You can also help the condition by:

  • Eating soft foods
  • Performing slow jaw exercises
  • Sleeping on your side
  • Relaxing facial muscles
  • Yawning
  • Avoiding jaw clenching and gum chewing

It’s interesting to note that TMD itself can be caused by problems in other parts of the body. For example, if your feet aren’t aligned properly, this can cause support issues in your back. These back issues can then translate into the neck and head, which results in TMD. The TMD can then cause headaches. A dentist is still best positioned to identify the root of the problem, and refer you to the necessary specialist to get you sorted.

 

Unstable Bite
Something as little as missing a tooth or having your teeth improperly aligned can cause your jaw muscles to work overtime to bring your teeth together every time you bite or swallow. (And you swallow about 2,000 times a day!) If your jaw and the muscles that hold up your head become strained, or if you suspect a poor bite is the cause of your headaches, see a dentist. He or she can:

  • Recommend a night guard
  • Reshape rough or irregular teeth
  • Recommend braces or retainers to move your teeth into the right position
  • Repair damaged dental work, such as fillings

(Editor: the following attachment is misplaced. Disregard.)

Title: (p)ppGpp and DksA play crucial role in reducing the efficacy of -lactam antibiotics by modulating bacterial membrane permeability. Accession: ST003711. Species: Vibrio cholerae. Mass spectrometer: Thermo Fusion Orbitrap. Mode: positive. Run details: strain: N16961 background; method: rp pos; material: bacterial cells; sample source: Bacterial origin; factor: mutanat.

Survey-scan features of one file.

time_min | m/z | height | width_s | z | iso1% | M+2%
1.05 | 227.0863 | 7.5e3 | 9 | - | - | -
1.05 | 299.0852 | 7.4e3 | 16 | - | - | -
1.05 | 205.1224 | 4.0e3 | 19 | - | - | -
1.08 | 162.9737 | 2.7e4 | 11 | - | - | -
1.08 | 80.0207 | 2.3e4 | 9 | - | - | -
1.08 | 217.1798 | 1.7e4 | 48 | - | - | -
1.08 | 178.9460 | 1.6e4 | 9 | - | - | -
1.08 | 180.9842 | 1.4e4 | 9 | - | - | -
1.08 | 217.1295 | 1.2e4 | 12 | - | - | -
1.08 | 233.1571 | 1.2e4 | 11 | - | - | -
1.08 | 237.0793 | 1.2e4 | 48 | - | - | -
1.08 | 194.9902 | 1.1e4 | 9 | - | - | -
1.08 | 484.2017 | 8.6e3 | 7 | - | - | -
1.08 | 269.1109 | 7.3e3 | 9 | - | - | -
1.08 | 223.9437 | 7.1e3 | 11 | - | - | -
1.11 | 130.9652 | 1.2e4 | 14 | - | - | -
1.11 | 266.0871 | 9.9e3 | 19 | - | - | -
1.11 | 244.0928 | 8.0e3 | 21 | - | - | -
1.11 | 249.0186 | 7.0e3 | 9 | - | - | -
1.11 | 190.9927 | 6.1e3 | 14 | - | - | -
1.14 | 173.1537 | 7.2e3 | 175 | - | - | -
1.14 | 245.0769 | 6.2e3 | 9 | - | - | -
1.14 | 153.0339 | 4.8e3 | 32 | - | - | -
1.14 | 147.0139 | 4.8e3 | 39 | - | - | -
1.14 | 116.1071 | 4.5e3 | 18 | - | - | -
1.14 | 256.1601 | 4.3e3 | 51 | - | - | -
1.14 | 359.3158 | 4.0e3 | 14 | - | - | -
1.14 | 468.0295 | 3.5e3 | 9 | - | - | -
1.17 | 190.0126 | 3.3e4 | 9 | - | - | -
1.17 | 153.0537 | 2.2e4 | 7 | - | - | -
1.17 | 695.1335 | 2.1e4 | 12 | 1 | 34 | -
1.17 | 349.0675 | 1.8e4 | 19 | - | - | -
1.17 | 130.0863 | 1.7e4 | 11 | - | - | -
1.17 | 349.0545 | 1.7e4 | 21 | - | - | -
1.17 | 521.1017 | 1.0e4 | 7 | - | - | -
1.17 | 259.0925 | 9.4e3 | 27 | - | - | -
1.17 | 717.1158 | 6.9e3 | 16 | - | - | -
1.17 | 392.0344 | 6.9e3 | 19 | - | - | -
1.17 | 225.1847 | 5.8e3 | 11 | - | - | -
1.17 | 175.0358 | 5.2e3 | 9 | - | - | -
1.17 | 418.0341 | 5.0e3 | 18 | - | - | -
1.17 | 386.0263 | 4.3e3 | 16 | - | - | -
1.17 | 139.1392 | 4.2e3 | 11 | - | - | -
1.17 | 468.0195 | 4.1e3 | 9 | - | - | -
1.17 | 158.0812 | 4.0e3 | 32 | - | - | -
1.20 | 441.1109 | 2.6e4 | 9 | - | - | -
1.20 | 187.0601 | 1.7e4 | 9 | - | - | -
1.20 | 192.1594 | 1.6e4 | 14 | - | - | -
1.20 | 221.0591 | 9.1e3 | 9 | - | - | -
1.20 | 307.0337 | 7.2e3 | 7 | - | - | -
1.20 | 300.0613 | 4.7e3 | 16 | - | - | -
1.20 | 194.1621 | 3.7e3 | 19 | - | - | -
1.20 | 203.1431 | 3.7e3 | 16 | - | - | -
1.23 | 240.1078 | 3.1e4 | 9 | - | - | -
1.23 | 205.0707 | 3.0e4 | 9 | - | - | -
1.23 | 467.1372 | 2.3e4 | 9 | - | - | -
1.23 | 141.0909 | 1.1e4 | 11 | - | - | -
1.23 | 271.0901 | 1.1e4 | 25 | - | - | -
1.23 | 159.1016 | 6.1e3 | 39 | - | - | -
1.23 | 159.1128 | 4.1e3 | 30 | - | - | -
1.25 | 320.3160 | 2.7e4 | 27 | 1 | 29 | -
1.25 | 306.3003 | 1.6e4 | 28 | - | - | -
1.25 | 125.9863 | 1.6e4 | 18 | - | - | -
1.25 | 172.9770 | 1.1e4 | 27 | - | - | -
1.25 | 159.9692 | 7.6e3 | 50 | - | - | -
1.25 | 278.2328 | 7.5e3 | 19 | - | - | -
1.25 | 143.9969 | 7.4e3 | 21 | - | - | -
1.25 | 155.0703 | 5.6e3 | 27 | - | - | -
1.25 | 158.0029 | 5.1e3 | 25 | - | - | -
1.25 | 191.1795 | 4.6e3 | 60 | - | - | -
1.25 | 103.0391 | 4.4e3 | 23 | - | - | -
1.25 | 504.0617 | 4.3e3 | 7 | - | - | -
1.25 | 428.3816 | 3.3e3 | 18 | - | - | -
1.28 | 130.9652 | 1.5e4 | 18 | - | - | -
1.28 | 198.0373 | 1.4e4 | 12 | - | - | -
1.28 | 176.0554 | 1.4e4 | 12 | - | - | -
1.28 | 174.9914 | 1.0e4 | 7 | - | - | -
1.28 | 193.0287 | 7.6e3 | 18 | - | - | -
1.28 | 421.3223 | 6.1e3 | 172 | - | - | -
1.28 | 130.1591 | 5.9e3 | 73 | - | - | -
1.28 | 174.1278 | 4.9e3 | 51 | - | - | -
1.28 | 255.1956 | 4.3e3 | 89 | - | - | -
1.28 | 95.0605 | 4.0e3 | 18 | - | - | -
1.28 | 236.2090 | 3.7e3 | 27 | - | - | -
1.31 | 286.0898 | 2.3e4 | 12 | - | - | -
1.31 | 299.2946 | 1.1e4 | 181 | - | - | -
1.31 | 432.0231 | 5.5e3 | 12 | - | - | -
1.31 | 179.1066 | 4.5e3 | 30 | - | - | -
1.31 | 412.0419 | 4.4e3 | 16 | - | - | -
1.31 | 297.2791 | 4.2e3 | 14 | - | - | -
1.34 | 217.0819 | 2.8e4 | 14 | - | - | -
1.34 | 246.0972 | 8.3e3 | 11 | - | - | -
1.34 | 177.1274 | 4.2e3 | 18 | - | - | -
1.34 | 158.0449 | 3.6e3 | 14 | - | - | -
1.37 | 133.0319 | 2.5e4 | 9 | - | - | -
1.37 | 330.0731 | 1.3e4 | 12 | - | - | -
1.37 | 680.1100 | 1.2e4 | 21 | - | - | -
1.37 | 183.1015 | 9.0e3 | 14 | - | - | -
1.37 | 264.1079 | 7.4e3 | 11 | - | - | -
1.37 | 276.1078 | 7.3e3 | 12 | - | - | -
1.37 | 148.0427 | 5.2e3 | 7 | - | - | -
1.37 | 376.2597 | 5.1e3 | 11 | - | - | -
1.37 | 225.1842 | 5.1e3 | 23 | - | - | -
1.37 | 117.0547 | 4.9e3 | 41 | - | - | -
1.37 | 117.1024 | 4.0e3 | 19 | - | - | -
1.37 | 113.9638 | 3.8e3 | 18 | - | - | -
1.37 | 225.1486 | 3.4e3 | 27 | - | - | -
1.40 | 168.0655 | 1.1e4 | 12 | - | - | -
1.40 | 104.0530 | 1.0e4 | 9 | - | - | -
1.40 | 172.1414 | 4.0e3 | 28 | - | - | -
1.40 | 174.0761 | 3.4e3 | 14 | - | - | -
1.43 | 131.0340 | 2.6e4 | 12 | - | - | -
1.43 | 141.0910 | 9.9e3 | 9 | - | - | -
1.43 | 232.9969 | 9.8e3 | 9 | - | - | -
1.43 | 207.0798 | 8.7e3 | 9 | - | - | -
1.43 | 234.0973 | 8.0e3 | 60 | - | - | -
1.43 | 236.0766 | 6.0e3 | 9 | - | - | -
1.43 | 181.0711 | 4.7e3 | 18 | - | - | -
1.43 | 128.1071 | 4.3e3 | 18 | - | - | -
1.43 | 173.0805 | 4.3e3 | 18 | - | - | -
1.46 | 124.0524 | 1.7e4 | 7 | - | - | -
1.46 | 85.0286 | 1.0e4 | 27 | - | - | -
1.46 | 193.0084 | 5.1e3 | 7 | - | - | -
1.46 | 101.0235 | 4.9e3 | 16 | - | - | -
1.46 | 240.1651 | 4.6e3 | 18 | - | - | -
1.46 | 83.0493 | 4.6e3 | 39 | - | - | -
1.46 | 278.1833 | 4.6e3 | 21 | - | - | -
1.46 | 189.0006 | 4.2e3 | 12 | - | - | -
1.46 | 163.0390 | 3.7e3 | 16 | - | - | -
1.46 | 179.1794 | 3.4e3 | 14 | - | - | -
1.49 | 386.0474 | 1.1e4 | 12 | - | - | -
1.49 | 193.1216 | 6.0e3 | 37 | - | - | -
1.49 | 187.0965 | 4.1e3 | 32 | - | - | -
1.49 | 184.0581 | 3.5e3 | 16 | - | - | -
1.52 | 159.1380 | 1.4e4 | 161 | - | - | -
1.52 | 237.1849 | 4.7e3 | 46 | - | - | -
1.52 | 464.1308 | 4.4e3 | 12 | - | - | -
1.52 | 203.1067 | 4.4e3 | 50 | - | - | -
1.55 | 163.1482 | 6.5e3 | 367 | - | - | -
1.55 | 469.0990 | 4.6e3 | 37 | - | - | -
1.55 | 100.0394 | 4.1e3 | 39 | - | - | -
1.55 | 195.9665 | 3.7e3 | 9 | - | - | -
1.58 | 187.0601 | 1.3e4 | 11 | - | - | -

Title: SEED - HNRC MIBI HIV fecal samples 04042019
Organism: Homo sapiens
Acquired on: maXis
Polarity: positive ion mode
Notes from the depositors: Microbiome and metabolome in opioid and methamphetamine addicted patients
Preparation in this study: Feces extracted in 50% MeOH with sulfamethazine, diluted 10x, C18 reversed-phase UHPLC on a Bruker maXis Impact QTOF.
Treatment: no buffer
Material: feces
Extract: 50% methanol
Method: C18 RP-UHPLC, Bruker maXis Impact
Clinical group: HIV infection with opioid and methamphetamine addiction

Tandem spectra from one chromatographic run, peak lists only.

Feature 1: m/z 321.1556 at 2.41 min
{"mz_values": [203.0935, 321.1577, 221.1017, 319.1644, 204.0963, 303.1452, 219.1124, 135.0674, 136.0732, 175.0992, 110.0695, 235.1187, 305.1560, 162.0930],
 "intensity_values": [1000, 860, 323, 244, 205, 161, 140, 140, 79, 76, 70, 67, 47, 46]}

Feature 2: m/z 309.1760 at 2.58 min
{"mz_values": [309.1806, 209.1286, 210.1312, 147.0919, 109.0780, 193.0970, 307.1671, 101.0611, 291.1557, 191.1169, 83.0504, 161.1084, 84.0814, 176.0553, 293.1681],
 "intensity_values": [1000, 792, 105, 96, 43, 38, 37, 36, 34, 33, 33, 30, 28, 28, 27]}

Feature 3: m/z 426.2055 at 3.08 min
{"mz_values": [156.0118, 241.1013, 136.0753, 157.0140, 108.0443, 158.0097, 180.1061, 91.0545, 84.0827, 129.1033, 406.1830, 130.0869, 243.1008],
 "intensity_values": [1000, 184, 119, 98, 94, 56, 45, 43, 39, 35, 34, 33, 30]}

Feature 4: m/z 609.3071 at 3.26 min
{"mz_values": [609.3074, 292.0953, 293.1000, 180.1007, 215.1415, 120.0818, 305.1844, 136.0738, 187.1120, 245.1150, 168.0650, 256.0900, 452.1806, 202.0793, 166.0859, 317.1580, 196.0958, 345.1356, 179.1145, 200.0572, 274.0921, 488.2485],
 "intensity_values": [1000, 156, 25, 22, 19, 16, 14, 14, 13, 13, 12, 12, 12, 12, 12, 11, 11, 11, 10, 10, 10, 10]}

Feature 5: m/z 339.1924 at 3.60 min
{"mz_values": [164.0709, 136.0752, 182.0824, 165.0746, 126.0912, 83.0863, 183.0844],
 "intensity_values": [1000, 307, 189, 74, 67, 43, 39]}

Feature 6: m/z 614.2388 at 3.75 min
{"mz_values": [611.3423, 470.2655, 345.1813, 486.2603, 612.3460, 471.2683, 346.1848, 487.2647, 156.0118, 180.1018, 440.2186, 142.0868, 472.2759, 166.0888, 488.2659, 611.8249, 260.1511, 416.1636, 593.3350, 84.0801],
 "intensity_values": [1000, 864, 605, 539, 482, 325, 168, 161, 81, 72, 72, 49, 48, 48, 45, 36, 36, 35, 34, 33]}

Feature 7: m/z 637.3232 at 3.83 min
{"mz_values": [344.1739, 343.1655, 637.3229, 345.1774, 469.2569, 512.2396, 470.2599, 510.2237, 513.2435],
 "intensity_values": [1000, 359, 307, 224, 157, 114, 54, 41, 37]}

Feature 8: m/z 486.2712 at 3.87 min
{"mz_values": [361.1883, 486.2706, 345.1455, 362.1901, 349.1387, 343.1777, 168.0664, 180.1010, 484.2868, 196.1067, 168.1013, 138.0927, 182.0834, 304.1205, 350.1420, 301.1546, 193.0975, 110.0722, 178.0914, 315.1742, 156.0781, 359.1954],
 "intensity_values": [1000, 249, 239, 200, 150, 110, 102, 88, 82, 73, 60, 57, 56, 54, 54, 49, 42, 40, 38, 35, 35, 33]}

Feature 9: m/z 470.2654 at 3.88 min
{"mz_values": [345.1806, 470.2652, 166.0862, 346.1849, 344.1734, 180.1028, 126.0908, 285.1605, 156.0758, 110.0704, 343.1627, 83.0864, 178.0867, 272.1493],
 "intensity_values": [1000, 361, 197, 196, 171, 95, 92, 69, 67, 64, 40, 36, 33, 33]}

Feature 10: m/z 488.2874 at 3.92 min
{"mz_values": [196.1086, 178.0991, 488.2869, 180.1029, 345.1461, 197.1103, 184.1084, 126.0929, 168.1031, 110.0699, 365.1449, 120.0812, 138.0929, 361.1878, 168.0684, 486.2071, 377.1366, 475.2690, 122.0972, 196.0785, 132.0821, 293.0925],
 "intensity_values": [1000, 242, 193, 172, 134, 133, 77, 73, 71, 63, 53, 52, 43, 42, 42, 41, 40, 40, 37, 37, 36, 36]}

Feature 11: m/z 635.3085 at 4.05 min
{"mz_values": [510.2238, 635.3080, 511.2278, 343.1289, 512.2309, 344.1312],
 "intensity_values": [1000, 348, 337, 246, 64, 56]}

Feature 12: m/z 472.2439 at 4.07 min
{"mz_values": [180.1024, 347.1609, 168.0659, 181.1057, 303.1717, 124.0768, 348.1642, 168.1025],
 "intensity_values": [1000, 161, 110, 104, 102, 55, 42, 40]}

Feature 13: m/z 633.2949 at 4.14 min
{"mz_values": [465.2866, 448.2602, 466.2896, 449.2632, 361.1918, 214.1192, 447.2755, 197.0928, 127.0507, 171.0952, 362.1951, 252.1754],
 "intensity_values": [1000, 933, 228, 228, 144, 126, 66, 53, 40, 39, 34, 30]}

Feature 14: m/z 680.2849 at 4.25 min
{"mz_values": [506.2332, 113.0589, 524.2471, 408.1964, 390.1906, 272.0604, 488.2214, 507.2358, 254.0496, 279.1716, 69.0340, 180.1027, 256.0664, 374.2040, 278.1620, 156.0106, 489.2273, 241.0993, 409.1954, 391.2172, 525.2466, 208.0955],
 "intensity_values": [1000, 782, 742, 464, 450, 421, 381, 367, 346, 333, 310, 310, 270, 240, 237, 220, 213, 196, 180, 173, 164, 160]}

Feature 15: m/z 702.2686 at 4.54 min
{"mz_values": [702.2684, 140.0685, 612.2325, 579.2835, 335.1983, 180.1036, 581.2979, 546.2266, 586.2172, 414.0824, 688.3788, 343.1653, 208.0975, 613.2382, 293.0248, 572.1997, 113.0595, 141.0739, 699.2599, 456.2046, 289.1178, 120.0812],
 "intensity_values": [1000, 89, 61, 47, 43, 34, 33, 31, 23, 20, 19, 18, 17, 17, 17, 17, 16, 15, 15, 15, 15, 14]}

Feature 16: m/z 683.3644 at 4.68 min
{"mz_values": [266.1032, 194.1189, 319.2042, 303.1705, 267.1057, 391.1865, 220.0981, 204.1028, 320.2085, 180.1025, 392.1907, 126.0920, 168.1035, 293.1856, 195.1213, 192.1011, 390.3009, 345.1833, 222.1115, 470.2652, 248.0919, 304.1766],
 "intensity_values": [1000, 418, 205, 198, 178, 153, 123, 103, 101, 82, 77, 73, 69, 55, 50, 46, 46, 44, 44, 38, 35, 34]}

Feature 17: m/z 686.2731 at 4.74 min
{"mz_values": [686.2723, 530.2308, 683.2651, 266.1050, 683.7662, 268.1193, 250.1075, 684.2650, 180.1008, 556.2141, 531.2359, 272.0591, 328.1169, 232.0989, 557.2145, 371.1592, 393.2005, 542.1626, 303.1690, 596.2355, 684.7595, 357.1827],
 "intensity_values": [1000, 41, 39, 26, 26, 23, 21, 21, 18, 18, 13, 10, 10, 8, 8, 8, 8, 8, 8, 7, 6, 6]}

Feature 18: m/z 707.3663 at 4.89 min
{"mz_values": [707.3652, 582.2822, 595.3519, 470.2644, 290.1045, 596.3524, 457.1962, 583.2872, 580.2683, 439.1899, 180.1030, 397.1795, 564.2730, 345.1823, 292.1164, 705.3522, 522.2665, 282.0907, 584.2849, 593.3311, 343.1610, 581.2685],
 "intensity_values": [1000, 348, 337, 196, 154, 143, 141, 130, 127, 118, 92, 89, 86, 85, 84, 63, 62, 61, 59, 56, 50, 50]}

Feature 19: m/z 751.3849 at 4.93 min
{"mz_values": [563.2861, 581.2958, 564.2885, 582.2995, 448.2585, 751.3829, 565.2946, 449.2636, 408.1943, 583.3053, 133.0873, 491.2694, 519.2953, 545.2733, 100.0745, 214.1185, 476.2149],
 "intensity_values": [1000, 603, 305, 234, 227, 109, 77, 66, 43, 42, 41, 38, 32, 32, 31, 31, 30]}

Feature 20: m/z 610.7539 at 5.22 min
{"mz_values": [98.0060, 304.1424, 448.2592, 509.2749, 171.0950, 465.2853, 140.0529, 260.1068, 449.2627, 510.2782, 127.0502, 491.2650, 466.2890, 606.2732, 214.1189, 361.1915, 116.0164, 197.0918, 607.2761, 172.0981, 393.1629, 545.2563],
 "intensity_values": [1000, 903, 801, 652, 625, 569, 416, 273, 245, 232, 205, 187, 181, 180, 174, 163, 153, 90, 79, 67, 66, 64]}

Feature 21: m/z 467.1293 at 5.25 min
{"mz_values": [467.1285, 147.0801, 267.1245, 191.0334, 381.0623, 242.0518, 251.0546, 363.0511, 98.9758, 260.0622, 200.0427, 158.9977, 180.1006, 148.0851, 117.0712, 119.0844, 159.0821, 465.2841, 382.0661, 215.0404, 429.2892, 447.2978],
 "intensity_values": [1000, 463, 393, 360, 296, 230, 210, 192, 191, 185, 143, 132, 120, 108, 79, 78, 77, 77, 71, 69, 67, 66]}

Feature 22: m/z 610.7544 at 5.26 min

• Recommend replacing a missing tooth, either with a dental bridge or even a dental implant

 

Infected Teeth
Headaches and toothaches all transmit from the same nerve, the trigeminal nerve, which is the largest sensory nerve in the head. So, a toothache can easily activate other branches of the nerve, leading to a headache.

Headaches could stem from the following dental issues:

  • Tooth decay
  • A tooth fracture
  • A damaged filling
  • An abscessed tooth
  • Infected gums

If you have a headache you believe stems from a dental problem, see a dentist as soon as possible. He or she will perform the necessary procedure to relieve the pain, which may include filling cavities, performing a root canal, or extracting the decayed tooth. Prevent problems in the future by doing these things: